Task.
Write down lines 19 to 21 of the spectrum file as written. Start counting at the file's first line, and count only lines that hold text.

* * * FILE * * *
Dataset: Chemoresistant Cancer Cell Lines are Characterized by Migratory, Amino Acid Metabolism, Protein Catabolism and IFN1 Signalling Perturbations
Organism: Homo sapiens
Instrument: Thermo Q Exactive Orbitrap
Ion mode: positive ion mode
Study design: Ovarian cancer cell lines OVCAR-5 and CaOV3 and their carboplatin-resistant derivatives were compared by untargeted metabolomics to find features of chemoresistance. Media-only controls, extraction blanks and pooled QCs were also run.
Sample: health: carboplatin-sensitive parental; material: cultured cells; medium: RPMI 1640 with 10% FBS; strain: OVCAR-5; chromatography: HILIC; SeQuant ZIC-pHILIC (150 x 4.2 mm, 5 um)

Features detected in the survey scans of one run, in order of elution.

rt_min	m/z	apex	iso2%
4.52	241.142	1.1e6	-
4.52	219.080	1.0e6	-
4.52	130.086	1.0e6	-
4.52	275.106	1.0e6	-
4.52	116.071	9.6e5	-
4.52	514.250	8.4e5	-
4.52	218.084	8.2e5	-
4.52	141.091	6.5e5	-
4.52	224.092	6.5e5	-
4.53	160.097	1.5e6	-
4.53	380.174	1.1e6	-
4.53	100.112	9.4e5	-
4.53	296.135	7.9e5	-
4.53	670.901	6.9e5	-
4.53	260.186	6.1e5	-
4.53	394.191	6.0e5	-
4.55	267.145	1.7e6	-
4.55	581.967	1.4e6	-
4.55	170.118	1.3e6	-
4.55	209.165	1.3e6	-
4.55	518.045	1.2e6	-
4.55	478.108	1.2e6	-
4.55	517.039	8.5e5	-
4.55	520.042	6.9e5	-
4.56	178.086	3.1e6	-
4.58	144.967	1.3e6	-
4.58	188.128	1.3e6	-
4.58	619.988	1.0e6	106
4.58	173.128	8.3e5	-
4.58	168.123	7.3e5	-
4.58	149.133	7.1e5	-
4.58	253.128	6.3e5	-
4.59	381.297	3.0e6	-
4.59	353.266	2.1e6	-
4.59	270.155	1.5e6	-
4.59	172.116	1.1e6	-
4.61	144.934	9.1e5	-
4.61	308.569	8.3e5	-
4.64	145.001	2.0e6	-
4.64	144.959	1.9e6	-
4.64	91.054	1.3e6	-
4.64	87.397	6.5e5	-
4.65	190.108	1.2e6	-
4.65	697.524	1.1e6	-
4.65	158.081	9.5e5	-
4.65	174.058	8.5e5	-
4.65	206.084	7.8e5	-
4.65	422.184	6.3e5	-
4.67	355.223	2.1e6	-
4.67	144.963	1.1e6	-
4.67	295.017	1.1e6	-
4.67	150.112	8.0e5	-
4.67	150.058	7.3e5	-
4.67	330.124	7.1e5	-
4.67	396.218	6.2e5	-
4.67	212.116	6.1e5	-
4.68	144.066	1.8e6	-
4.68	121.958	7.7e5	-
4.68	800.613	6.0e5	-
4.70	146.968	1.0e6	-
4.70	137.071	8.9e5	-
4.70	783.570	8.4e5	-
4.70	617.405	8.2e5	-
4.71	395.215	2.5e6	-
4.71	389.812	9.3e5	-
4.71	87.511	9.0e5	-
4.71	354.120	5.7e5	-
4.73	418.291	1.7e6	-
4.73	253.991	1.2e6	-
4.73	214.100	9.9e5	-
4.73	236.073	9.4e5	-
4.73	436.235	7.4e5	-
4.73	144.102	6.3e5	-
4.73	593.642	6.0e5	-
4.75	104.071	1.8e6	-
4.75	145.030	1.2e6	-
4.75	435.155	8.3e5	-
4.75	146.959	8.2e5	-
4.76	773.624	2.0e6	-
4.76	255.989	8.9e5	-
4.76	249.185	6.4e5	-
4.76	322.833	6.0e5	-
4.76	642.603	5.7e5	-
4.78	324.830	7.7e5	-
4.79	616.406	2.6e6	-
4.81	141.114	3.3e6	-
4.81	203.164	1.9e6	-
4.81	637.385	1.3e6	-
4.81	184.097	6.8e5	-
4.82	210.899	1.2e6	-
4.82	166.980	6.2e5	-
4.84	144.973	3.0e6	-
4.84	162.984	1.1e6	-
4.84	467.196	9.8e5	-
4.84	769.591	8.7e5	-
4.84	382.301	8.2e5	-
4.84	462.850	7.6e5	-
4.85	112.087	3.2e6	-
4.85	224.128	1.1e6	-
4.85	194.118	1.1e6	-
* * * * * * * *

4.53	380.174	1.1e6	-
4.53	100.112	9.4e5	-
4.53	296.135	7.9e5	-